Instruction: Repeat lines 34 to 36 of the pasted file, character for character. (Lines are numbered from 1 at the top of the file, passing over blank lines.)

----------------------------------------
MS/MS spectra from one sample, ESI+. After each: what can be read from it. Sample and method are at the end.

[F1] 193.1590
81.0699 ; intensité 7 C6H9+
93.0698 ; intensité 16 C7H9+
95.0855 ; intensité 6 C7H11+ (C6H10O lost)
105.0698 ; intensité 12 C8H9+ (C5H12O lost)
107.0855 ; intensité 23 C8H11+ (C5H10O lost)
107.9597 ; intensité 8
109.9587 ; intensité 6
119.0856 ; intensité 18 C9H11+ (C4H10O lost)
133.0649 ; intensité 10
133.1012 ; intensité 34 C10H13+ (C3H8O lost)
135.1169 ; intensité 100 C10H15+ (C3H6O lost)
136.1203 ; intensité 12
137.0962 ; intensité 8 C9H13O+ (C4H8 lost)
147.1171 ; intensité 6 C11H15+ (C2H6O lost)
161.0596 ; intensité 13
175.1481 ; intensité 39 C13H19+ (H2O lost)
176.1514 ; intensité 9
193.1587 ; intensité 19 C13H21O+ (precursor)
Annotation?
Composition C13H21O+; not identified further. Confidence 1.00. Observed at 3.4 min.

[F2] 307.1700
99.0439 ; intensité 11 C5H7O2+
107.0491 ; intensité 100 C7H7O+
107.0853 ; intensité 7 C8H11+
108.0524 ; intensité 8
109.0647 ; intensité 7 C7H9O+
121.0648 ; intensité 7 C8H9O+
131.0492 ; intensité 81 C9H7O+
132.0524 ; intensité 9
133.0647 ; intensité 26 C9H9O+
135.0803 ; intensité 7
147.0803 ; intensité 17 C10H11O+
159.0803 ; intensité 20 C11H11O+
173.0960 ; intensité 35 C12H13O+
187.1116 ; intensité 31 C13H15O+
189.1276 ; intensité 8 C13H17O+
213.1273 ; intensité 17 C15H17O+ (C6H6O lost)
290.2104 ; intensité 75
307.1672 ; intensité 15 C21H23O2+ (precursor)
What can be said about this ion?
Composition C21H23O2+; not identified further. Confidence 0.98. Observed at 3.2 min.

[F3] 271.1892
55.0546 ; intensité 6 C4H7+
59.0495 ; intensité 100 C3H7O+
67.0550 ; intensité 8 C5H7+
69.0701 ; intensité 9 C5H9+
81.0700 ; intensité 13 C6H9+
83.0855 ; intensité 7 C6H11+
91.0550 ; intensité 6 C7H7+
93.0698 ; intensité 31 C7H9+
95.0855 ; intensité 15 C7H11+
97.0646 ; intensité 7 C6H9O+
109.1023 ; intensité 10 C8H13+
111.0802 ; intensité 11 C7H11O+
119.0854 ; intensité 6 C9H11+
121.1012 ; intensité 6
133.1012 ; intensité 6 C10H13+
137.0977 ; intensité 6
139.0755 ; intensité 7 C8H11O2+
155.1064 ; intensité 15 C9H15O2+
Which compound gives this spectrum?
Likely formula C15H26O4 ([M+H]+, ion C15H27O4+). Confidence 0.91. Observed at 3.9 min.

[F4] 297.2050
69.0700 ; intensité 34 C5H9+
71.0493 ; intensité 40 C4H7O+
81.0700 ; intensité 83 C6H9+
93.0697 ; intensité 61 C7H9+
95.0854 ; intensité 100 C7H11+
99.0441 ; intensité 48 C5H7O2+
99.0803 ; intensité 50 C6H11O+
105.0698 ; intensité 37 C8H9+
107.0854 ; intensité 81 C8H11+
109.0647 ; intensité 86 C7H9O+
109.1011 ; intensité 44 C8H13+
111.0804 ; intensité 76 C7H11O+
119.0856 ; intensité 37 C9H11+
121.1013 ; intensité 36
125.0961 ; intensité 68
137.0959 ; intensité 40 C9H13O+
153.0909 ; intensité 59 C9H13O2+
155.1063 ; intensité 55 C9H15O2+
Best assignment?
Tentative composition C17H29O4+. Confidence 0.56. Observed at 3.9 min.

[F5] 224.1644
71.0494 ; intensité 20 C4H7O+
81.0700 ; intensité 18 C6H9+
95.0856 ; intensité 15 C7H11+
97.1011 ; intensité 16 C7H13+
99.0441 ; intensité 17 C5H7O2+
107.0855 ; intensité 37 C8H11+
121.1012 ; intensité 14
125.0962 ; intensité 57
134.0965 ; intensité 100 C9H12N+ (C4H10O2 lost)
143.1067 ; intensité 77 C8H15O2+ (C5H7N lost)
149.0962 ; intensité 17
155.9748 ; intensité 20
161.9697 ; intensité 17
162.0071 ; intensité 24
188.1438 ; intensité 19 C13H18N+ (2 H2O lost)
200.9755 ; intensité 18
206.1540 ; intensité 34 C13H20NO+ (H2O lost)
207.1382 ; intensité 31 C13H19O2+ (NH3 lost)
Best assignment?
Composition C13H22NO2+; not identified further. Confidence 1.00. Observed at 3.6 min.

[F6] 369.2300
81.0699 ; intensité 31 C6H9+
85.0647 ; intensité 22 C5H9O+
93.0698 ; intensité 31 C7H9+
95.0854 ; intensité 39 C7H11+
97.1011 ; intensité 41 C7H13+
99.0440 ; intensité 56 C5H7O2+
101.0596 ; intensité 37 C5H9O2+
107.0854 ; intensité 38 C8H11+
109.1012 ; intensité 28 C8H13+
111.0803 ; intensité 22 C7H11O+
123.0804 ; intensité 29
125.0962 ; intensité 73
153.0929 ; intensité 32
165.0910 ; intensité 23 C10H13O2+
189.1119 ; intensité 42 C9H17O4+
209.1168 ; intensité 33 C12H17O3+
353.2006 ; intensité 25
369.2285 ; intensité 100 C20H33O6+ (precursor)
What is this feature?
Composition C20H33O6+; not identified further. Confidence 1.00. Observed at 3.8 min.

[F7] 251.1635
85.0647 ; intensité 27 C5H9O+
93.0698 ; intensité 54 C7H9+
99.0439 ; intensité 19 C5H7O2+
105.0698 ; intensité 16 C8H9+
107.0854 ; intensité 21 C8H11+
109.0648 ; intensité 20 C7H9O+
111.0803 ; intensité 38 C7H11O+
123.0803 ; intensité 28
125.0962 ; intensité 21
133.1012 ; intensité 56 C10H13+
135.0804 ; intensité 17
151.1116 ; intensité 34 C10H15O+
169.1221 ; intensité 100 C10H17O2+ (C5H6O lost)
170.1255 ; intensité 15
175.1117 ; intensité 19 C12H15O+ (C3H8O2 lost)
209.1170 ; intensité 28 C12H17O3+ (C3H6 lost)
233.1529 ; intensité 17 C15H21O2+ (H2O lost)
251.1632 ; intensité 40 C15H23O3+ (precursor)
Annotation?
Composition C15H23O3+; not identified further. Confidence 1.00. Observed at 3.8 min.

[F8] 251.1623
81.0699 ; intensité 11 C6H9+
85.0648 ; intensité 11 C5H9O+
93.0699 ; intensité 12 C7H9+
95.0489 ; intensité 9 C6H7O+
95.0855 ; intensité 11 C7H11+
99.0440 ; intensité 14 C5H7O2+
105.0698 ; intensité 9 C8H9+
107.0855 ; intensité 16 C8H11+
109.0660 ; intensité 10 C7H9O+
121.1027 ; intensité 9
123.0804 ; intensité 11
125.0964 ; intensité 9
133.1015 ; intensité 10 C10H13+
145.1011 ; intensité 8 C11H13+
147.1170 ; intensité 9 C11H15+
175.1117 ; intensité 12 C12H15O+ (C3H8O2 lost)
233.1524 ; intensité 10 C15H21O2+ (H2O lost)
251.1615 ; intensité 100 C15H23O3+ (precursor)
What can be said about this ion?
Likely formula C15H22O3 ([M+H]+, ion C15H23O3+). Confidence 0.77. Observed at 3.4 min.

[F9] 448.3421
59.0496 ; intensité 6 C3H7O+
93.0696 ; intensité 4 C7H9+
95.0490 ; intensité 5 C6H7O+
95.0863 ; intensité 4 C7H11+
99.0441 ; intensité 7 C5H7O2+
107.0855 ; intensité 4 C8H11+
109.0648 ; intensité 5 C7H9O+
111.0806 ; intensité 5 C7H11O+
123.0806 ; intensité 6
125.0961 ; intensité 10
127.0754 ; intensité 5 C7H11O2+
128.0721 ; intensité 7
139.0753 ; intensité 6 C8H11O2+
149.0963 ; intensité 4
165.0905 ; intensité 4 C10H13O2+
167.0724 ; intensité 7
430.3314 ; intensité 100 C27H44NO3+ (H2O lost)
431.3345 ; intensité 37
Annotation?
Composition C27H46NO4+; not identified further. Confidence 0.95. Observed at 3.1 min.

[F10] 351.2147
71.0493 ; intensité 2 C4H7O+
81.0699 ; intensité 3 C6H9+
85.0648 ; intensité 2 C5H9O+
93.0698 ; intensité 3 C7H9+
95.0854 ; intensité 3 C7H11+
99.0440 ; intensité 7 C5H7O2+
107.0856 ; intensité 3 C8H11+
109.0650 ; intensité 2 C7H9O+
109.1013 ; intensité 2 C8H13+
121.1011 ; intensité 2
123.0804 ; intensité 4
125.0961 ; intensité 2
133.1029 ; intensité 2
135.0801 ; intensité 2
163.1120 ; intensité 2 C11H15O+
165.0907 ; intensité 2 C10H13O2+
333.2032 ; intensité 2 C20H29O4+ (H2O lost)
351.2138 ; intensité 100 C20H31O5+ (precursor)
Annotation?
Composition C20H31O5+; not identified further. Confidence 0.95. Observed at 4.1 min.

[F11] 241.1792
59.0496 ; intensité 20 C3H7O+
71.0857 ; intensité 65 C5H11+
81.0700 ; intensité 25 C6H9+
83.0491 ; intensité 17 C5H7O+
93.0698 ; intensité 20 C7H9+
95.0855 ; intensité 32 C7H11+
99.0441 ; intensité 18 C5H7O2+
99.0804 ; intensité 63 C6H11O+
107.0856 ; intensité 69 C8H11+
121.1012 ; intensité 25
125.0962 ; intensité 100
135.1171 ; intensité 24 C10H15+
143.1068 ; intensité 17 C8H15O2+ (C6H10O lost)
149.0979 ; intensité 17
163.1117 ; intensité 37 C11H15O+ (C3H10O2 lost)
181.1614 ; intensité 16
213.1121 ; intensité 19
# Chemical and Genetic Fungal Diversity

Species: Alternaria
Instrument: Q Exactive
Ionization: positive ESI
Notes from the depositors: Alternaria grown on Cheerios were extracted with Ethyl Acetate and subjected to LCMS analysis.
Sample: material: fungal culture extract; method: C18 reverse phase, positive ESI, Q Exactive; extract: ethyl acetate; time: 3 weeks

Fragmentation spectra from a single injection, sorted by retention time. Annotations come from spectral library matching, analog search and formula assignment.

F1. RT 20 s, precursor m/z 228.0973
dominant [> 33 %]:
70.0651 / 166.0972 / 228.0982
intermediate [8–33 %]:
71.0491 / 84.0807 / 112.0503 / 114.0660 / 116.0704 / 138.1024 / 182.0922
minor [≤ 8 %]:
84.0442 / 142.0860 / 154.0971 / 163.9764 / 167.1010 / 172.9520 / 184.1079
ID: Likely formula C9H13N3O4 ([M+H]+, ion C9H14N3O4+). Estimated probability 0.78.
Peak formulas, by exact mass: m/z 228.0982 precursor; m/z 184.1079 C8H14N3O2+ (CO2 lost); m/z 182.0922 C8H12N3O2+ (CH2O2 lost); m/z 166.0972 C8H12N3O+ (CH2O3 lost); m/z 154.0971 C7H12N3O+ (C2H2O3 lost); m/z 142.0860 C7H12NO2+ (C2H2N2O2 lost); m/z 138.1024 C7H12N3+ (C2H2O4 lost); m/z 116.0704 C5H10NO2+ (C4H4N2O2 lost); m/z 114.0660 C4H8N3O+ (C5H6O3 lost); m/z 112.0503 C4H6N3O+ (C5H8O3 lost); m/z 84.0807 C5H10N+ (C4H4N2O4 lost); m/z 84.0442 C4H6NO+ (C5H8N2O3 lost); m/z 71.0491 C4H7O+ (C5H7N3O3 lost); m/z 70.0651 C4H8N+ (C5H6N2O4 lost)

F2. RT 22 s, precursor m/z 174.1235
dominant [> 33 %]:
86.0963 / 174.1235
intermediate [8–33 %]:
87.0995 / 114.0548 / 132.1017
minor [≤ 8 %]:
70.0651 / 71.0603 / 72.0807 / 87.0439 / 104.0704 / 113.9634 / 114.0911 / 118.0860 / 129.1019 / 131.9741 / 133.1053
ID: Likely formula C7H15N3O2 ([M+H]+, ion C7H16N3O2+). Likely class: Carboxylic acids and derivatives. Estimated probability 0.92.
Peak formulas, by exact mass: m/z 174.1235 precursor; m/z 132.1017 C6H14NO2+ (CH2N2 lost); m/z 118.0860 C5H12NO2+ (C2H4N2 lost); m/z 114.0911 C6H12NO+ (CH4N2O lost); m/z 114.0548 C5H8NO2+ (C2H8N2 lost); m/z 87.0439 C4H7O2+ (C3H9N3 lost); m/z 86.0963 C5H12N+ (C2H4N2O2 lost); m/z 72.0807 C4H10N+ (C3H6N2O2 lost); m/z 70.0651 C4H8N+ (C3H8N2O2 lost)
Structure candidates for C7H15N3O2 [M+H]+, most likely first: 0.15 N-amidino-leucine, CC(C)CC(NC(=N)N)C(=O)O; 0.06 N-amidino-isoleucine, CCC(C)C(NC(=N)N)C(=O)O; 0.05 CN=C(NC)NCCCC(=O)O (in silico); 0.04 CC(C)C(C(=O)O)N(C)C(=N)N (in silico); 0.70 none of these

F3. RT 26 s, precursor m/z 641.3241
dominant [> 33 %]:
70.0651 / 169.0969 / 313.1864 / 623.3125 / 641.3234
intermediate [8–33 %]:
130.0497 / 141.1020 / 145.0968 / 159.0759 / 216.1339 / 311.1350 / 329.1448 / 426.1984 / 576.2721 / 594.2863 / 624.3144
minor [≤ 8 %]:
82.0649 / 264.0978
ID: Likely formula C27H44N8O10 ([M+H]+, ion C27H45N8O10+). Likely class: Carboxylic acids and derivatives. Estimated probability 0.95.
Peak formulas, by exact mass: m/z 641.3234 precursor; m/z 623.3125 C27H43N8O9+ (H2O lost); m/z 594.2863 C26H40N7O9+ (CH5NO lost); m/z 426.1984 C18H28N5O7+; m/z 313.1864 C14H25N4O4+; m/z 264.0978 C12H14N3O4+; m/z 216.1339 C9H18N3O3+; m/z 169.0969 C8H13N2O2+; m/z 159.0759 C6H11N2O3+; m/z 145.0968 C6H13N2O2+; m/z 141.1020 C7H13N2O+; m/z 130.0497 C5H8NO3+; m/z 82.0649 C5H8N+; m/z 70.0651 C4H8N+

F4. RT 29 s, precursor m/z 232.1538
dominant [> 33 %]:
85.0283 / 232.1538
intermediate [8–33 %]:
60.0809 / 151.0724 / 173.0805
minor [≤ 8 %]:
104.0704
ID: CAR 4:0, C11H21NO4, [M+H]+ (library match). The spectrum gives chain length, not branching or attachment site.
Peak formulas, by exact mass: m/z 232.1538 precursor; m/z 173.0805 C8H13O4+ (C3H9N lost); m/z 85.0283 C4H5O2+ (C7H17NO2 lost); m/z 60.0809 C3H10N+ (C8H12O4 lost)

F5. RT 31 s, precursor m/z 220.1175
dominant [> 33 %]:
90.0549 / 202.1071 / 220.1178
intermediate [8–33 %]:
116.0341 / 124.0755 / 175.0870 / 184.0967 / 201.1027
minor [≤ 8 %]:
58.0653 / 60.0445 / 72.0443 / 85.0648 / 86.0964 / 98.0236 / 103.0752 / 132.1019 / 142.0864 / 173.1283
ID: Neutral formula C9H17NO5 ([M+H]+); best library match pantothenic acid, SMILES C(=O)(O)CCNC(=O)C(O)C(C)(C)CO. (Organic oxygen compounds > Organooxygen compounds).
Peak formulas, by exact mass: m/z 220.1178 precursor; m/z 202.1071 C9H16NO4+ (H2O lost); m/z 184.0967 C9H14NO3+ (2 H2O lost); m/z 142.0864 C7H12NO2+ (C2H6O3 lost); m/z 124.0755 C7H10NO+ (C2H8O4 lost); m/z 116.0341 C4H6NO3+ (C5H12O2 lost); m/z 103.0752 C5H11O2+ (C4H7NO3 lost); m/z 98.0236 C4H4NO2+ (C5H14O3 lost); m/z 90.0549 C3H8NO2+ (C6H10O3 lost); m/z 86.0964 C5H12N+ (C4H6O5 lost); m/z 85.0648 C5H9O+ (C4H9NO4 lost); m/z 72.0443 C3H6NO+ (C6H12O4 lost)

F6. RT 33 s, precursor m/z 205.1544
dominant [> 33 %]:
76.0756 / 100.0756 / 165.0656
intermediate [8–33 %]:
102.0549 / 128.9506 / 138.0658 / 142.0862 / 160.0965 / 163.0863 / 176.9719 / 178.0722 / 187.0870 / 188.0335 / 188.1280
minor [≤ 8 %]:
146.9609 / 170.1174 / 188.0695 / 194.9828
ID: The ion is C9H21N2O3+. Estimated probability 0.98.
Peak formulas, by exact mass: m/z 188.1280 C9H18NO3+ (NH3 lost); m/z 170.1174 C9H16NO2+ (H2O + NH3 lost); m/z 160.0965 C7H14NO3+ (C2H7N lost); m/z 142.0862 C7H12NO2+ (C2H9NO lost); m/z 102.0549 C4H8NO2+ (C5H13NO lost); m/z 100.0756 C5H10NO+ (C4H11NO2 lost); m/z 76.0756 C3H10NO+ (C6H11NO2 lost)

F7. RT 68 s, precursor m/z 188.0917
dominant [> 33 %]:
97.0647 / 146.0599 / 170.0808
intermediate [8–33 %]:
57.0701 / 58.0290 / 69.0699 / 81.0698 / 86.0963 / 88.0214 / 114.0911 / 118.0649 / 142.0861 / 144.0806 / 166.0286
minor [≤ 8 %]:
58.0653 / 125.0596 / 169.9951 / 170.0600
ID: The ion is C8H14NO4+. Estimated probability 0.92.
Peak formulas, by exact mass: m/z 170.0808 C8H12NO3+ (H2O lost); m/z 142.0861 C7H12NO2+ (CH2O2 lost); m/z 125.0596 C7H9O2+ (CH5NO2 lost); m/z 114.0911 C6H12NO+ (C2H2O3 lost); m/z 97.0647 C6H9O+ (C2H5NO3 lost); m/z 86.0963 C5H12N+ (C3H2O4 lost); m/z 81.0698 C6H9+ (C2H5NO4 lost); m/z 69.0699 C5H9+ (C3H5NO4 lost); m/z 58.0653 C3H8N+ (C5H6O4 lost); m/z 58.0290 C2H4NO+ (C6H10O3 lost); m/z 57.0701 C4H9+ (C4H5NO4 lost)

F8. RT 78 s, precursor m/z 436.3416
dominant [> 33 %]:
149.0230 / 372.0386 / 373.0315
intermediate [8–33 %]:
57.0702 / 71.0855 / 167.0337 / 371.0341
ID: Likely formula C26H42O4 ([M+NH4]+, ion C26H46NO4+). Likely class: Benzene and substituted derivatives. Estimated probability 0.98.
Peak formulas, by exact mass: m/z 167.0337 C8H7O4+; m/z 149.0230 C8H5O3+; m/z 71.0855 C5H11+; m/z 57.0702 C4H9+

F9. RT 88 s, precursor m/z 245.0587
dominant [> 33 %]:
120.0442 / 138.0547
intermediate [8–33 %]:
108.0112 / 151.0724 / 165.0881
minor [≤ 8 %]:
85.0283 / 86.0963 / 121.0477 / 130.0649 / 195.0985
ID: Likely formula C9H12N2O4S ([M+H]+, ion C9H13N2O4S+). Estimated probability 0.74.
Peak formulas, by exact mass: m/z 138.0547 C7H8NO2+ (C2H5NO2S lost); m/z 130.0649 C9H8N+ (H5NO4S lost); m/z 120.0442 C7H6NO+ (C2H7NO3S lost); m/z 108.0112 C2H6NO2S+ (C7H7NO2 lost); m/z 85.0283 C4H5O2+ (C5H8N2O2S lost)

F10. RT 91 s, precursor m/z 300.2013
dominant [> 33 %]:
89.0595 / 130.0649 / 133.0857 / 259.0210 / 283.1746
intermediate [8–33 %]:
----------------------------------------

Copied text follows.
147.0803 ; intensité 17 C10H11O+
159.0803 ; intensité 20 C11H11O+
173.0960 ; intensité 35 C12H13O+